Russia: LNG exports up in 2022
Russian Deputy Prime Minister Aleksandr Novak has announced that Russia’s production and exports of liquefied natural gas (LNG) rose by almost 9% to around 33 million tonnes (c. 46 bcm) in 2022. Most of the Russian LNG was produced at the Yamal LNG project (c. 20 million tonnes), whose main shareholders include Russia’s Novatek (50.1%), France’s TotalEnergies (20%) and China’s CNPC (20%) and the Silk Road Fund (9.9%). Nearly 15 million tonnes from this project went to Europe (up 14% y-o-y), and around 5 million tonnes were shipped to China.
In addition, more than 10 million tonnes were produced in the Gazprom-controlled Sakhalin-2 project in the Russian Far East, an increase of 2% year-on-year. The main customers for this gas were Japan (the Japanese companies Mitsui and Mitsubishi are shareholders in the project) and China. According to Chinese customs data, a total of 6.5 million tonnes of LNG were shipped to the PRC from Russia in 2022, up from 5.7 million tonnes a year earlier.
LNG is also being produced in two small-scale projects in the Leningrad region in the Baltic Sea. The Novatek-owned Vysotsk terminal produced around 700,000 tonnes and the Gazprom-owned Portovaya LNG produced around 350,000 tonnes. Gas from both projects was supplied to the European market.
The deputy prime minister also asserted that Russia intends to deliver on its ambitious plans to double its LNG production in the next few years, and increase its LNG exports to 100 million tonnes in 2030 as a result. This would be achieved mainly through the development of Arctic LNG projects, including the Novatek-owned Arctic LNG 2. This expansion has been promised even though Russian production may decline in 2023 due to planned maintenance work on two (out of four) Yamal LNG production lines.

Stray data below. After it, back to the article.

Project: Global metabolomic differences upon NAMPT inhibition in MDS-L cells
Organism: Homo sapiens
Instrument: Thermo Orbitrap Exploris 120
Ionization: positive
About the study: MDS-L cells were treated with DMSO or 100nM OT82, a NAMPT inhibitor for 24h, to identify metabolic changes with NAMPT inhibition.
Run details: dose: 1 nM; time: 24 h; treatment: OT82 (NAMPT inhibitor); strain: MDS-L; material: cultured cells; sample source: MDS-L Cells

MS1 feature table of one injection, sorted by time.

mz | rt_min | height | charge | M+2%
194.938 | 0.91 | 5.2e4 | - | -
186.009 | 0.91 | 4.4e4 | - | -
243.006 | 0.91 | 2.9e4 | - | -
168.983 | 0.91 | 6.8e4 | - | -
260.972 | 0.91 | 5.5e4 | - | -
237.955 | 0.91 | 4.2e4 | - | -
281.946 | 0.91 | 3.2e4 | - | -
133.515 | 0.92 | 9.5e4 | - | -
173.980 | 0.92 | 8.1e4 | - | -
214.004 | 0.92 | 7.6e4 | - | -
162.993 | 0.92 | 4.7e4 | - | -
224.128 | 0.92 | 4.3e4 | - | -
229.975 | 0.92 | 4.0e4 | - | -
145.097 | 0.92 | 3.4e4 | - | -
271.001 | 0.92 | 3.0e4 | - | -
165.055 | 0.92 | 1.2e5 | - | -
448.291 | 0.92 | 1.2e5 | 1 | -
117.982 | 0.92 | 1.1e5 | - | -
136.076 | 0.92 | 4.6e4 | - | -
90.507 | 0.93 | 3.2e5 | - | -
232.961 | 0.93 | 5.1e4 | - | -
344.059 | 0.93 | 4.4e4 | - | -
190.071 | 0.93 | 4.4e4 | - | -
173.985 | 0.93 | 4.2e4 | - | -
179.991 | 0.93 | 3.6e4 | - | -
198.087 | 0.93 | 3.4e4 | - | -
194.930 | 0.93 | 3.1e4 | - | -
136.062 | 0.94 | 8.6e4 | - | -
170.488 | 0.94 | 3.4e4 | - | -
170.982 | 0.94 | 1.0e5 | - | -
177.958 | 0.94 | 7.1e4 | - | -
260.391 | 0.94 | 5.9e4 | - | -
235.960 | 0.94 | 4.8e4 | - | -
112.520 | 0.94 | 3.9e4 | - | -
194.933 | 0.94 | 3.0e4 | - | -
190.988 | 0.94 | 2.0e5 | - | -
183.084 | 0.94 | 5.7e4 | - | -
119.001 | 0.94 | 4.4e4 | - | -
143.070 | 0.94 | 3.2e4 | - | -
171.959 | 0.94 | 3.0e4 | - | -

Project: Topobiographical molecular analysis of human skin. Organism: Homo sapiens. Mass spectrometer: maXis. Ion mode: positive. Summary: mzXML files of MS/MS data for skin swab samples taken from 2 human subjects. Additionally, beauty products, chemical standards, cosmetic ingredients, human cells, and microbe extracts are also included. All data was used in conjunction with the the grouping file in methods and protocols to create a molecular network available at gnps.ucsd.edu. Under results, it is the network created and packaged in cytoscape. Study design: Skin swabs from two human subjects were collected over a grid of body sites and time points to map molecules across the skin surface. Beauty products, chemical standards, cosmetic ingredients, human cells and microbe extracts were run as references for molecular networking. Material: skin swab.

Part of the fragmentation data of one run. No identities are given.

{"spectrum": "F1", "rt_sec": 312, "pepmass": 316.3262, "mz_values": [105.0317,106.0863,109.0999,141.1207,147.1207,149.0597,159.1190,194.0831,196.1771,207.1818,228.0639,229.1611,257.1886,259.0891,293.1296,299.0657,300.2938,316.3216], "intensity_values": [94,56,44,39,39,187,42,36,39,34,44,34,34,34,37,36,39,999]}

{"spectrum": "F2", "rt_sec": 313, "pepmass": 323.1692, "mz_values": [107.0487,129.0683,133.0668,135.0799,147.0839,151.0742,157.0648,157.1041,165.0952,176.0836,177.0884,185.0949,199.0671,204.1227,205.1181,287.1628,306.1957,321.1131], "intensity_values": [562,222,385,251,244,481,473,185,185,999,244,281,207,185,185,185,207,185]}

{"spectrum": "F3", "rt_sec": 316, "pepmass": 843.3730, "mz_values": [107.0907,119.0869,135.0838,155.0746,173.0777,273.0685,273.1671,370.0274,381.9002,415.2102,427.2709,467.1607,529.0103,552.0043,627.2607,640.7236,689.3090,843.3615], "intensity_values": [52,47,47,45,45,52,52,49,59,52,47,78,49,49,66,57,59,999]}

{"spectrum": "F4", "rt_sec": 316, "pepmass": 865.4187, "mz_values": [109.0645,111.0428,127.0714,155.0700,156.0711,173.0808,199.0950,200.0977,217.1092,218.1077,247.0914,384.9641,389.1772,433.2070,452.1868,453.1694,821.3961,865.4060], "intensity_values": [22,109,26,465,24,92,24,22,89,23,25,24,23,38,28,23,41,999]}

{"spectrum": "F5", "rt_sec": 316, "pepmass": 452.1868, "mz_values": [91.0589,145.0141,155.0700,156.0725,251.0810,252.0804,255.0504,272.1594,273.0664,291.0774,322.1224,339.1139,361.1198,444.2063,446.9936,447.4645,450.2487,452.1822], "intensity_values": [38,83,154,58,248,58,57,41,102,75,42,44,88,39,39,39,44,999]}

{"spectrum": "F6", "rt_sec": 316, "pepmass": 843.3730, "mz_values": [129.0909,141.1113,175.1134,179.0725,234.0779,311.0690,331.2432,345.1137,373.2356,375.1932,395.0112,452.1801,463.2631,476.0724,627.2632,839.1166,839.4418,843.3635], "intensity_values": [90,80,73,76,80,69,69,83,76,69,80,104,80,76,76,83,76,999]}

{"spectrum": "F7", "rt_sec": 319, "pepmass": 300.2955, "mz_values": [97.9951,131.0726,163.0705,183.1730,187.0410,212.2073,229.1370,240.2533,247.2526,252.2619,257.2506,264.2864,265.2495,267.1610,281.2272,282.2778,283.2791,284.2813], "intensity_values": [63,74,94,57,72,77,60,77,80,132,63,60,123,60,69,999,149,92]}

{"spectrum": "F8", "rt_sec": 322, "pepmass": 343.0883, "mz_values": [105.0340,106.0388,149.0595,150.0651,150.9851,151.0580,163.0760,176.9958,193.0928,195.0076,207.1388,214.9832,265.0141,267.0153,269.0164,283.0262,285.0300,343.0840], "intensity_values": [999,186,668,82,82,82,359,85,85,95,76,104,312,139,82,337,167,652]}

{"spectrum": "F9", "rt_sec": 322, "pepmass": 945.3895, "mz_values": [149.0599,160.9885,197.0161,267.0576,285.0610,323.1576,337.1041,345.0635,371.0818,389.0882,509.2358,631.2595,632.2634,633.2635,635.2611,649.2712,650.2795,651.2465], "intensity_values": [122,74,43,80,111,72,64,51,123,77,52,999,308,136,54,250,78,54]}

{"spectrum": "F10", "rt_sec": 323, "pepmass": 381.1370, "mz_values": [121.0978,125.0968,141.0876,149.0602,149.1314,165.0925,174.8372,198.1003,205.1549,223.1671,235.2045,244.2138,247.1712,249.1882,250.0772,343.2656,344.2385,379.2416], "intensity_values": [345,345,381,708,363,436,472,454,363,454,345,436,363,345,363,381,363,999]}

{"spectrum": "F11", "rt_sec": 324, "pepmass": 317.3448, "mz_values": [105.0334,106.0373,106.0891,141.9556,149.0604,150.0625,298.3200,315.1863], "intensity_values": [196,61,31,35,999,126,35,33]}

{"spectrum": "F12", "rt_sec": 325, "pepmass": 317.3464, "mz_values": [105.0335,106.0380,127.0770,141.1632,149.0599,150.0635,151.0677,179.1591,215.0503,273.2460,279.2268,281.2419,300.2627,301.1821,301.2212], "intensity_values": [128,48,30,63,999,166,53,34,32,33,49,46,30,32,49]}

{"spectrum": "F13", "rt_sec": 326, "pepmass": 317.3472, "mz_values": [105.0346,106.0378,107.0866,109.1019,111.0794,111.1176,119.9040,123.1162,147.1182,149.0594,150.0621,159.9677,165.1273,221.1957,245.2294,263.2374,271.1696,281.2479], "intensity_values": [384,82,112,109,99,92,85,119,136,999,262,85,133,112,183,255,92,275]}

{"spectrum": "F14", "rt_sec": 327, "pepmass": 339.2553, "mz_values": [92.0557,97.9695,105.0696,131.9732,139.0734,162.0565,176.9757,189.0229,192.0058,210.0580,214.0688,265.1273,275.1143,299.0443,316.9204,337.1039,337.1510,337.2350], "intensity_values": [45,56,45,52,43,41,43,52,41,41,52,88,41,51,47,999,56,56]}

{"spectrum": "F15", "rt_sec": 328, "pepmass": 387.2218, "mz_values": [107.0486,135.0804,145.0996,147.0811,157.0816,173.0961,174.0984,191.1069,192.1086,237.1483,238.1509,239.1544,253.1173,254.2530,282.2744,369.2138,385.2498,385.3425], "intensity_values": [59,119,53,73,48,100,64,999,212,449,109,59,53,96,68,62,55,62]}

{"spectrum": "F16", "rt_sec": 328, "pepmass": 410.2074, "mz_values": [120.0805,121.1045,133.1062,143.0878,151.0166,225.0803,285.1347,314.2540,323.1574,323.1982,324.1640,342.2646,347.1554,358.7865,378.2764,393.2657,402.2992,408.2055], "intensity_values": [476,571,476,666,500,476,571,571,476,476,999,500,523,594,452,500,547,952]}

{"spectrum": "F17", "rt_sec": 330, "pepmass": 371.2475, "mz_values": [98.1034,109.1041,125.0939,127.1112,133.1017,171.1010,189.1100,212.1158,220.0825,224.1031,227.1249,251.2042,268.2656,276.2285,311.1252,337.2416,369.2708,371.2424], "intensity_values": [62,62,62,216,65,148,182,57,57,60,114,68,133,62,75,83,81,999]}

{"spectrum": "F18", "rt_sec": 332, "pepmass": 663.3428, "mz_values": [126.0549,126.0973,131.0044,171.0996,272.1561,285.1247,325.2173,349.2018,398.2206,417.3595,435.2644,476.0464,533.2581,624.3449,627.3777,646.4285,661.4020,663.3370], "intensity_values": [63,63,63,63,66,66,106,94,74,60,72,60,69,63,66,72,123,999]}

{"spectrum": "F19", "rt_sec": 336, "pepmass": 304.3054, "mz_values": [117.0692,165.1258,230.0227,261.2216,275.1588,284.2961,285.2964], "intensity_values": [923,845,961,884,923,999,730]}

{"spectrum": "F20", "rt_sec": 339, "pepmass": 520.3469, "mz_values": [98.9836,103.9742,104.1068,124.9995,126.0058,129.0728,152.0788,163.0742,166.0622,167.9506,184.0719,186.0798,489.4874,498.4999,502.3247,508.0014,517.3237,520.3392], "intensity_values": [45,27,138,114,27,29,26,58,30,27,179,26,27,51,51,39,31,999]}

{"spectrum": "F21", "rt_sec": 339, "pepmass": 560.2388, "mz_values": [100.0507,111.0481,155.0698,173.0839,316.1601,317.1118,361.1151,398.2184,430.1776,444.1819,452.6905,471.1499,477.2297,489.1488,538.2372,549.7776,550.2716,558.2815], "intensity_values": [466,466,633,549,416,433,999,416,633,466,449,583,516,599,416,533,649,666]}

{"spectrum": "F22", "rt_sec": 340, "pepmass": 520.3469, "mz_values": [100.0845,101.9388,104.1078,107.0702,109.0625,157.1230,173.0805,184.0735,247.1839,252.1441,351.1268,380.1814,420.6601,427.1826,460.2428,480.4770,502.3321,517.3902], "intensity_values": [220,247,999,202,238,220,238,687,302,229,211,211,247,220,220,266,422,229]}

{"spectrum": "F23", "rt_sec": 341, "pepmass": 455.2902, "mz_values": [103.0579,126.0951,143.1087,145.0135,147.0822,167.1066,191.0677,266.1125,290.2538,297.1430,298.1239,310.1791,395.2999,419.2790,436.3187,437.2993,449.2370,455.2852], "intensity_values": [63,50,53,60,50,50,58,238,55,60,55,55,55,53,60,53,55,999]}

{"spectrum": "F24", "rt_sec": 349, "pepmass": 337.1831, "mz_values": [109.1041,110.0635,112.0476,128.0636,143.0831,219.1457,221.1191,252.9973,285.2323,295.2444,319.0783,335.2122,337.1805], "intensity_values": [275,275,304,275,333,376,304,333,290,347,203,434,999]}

- LNG was the only Russian fuel whose supplies to Europe increased in 2022. Consequently, the importance of LNG has increased both with regard to Russia’s exports (LNG accounted for 25% of all Russian gas supplied to the EU) and the EU’s imports (less 20% of the EU’s total LNG imports).
- It will be very difficult, if possible at all, to realise Russia’s ambitious plans for a robust increase in LNG production in the years to come. Forecasts from the Russian Ministry of Energy published in May 2022 showed that LNG production will be much lower than previously assumed. Under the current baseline scenario, LNG exports are projected to reach almost 31 million tonnes in 2023 and 35.7 million tonnes in 2024, compared to the previous target of over 50 million tonnes.
- As a result of sanctions following the Russian invasion of Ukraine, Russia’s LNG sector has been cut off from the Western technology and equipment which played a key role in the development of this sector. Many foreign companies (German, French, Spanish and others) have withdrawn from cooperation with Russia in this area; for example, one of the shareholders in Arctic LNG 2, France’s TotalEnergies (10%), has stopped investing in the project and started the process of completely withdrawing from the venture, which should be finalised in the first half of 2023. Nonetheless, the Russian authorities are insisting that they will manage to complete the construction of the first Arctic LNG 2 production line by December 2023 (about 90% of the work had already been done when the sanctions were introduced), and that the next two lines will also be put into operation according to the original schedule, that is, in 2024 and 2026. Leonid Mikhelson, the CEO of Novatek, has affirmed that the corporation has managed to purchase the necessary equipment by cooperating with companies from countries such as Turkey and the United Arab Emirates. Russian companies are also working on developing their own gas liquefaction technologies. At present, these are inefficient (the production lines are capable of producing a maximum of 1 million tonnes per year) and often fail. It is unlikely that Russia will be able to fully replace Western technologies and equipment by circumventing the sanctions or developing its own solutions. Indeed, the effectiveness of such efforts has so far proven to be limited.